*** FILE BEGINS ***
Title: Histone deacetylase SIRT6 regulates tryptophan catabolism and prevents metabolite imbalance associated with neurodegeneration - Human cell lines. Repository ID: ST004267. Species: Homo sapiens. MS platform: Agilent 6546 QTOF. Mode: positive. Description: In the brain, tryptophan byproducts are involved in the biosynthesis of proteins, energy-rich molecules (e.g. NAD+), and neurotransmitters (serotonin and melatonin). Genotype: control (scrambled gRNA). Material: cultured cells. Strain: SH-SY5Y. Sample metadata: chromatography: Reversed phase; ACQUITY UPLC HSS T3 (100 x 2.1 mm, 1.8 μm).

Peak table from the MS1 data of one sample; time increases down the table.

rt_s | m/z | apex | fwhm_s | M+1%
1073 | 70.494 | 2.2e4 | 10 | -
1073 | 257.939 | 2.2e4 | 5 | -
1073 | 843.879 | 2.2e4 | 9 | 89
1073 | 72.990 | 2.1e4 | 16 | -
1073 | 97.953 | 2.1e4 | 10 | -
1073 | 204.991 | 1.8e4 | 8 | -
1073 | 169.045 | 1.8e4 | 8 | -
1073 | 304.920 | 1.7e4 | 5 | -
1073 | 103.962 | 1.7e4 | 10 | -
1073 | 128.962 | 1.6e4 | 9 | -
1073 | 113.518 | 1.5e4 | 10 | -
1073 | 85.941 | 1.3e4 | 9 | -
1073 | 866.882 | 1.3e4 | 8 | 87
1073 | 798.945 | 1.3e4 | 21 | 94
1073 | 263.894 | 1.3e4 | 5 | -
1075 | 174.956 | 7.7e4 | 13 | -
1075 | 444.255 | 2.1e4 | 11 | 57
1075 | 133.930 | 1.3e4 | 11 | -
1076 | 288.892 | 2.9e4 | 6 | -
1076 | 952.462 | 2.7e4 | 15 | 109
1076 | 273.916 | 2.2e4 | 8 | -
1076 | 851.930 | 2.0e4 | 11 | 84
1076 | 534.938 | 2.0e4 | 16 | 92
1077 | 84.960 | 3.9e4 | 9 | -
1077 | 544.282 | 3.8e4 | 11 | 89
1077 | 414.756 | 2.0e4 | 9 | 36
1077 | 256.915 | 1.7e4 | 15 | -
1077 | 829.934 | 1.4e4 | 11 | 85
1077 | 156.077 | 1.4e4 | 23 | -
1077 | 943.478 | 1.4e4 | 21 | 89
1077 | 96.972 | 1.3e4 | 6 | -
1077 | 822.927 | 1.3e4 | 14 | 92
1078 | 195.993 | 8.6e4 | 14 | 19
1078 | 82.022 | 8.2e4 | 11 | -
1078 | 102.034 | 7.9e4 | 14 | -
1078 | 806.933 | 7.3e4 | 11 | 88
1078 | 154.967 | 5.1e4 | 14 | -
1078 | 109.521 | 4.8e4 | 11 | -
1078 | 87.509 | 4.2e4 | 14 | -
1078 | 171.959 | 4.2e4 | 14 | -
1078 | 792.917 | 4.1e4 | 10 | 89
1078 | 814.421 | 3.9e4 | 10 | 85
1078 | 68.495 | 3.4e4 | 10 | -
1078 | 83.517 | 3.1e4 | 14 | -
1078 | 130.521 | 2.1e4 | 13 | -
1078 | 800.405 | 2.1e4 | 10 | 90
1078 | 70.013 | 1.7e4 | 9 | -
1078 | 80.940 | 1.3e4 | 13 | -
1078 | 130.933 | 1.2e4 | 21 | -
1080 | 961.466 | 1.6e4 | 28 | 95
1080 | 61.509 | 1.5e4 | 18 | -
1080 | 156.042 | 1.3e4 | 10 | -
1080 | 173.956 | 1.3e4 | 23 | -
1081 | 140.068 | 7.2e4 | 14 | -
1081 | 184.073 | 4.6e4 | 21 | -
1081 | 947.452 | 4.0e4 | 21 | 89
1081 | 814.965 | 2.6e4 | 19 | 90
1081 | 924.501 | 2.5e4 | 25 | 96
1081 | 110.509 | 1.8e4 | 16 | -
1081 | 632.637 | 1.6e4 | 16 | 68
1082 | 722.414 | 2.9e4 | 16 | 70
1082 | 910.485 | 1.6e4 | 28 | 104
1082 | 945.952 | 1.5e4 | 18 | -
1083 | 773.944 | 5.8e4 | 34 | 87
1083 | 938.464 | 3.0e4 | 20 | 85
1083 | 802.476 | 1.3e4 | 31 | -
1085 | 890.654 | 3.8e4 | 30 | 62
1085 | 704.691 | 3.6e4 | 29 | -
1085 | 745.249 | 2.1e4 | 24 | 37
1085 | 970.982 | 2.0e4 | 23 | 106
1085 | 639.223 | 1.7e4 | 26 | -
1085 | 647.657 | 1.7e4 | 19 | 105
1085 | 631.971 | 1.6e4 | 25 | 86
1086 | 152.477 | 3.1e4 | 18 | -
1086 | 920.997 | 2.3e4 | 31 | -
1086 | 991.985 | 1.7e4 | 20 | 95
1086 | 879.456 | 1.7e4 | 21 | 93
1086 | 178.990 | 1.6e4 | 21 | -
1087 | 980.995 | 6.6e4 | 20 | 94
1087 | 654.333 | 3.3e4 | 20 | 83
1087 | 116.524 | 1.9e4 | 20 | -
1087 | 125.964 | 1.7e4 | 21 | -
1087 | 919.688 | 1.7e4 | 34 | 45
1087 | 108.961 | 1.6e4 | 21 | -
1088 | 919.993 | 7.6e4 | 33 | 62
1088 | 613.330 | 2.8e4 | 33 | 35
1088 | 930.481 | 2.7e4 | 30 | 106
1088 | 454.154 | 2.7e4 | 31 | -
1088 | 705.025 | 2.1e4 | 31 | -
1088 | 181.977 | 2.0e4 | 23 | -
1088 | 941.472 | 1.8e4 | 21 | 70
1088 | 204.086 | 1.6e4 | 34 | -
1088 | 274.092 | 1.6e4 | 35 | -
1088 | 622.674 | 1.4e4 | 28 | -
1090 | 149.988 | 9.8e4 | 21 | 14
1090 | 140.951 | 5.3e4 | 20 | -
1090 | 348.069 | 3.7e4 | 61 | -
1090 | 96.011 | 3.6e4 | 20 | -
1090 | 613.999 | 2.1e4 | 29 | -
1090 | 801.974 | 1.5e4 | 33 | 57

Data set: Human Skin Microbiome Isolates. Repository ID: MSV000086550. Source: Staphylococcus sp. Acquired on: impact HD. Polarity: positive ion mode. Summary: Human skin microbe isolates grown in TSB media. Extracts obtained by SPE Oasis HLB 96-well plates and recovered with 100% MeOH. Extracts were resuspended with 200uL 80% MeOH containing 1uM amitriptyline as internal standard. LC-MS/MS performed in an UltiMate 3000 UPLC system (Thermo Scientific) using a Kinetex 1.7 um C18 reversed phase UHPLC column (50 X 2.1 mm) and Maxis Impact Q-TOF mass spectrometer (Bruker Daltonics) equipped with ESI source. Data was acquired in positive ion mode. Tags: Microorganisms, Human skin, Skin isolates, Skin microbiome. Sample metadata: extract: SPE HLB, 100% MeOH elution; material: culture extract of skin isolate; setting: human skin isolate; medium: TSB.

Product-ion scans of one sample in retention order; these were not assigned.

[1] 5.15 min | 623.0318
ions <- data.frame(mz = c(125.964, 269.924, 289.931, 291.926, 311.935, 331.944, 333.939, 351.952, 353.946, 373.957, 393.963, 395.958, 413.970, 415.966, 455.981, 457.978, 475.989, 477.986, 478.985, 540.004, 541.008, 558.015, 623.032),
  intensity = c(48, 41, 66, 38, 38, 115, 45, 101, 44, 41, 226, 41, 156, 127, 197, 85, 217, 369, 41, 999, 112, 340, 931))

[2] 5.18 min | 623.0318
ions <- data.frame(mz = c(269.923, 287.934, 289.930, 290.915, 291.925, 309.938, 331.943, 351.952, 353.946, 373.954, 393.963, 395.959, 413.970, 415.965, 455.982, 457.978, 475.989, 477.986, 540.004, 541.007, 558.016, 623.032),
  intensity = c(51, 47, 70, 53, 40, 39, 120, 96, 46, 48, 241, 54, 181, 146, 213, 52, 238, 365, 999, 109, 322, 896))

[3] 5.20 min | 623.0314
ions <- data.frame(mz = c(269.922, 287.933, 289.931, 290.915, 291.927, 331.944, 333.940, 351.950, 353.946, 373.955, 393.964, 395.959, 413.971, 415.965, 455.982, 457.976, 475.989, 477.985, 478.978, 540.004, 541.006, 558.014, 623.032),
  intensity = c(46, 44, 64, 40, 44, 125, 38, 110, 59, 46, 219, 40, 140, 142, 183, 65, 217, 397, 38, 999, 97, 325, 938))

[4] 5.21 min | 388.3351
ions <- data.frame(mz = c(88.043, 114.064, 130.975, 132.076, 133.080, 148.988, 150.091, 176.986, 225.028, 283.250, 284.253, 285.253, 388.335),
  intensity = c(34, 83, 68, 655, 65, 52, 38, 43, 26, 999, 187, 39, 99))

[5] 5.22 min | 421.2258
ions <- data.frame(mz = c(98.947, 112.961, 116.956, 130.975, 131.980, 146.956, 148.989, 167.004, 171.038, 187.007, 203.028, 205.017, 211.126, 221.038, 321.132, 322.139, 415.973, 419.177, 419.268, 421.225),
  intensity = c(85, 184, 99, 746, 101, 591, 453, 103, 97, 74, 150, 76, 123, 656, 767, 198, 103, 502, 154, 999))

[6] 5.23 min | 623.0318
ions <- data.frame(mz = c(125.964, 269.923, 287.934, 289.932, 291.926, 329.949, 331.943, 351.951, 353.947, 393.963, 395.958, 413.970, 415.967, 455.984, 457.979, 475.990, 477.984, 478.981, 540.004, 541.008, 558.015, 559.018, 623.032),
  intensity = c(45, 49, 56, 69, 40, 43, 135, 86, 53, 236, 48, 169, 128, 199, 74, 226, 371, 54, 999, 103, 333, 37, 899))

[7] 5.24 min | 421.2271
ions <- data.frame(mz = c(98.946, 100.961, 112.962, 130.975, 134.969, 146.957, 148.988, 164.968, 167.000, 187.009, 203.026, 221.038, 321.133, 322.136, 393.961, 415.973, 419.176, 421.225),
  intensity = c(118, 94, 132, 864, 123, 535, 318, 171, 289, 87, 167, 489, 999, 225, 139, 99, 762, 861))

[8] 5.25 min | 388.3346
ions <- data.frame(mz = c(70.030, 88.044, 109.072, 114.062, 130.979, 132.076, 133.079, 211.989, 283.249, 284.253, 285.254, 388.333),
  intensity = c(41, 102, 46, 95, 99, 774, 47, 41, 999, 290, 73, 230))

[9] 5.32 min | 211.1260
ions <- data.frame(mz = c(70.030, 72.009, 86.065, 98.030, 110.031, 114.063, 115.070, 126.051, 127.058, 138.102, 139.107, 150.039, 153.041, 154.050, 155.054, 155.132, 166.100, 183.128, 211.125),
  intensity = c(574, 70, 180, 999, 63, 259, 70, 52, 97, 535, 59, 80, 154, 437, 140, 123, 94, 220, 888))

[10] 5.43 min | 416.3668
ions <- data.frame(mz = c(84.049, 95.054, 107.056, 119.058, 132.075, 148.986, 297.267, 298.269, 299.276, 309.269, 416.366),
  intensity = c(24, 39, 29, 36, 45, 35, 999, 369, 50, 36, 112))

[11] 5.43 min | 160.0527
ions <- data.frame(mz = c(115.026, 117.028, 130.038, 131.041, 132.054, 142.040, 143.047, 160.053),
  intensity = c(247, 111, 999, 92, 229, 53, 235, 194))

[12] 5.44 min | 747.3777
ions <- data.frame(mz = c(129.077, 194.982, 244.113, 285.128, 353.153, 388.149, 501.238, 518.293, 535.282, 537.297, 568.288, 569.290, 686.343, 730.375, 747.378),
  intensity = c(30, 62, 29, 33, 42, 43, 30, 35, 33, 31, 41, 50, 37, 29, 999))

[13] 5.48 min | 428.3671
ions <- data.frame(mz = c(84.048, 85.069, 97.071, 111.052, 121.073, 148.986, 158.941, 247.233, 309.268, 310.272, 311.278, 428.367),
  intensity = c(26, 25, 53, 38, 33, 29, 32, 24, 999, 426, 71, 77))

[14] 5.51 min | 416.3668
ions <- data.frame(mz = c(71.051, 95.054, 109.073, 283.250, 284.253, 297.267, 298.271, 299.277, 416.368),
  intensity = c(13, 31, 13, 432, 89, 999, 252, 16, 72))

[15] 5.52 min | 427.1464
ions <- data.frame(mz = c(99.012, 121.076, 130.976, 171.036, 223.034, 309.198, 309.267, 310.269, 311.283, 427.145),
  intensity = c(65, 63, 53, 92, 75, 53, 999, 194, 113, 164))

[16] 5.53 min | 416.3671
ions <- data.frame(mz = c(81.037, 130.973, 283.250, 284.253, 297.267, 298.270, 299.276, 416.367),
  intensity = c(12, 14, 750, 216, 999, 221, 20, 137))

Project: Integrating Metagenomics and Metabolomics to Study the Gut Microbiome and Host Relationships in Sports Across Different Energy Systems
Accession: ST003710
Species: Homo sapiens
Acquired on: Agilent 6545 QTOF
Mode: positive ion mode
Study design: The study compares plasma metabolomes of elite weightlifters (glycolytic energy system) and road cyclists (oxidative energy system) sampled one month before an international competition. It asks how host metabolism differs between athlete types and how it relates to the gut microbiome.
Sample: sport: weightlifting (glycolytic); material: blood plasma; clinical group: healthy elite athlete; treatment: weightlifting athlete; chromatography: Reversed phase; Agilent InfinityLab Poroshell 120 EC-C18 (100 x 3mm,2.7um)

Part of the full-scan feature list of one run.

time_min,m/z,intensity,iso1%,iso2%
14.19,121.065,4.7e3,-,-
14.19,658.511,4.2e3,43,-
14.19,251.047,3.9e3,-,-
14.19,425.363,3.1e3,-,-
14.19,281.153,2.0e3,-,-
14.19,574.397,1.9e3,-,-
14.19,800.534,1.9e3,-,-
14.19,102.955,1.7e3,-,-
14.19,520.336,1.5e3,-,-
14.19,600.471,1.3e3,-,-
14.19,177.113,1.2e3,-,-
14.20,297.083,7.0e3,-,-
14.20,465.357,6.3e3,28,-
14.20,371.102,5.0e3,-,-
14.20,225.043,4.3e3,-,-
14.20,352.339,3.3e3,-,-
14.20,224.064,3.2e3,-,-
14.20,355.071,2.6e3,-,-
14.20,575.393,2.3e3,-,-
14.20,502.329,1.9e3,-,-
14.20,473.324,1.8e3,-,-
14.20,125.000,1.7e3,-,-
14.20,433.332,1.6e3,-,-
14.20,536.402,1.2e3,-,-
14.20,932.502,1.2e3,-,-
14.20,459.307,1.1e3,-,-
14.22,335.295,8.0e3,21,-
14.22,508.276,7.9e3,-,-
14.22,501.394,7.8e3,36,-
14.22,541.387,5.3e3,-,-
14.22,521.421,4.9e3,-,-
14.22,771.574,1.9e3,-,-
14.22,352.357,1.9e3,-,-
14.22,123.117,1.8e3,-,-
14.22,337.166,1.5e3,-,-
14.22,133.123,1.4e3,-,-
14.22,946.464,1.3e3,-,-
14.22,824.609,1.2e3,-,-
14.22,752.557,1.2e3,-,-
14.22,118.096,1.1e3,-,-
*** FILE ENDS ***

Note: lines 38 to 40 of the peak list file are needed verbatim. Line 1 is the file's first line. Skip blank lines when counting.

1078 | 102.034 | 7.9e4 | 14 | -
1078 | 806.933 | 7.3e4 | 11 | 88
1078 | 154.967 | 5.1e4 | 14 | -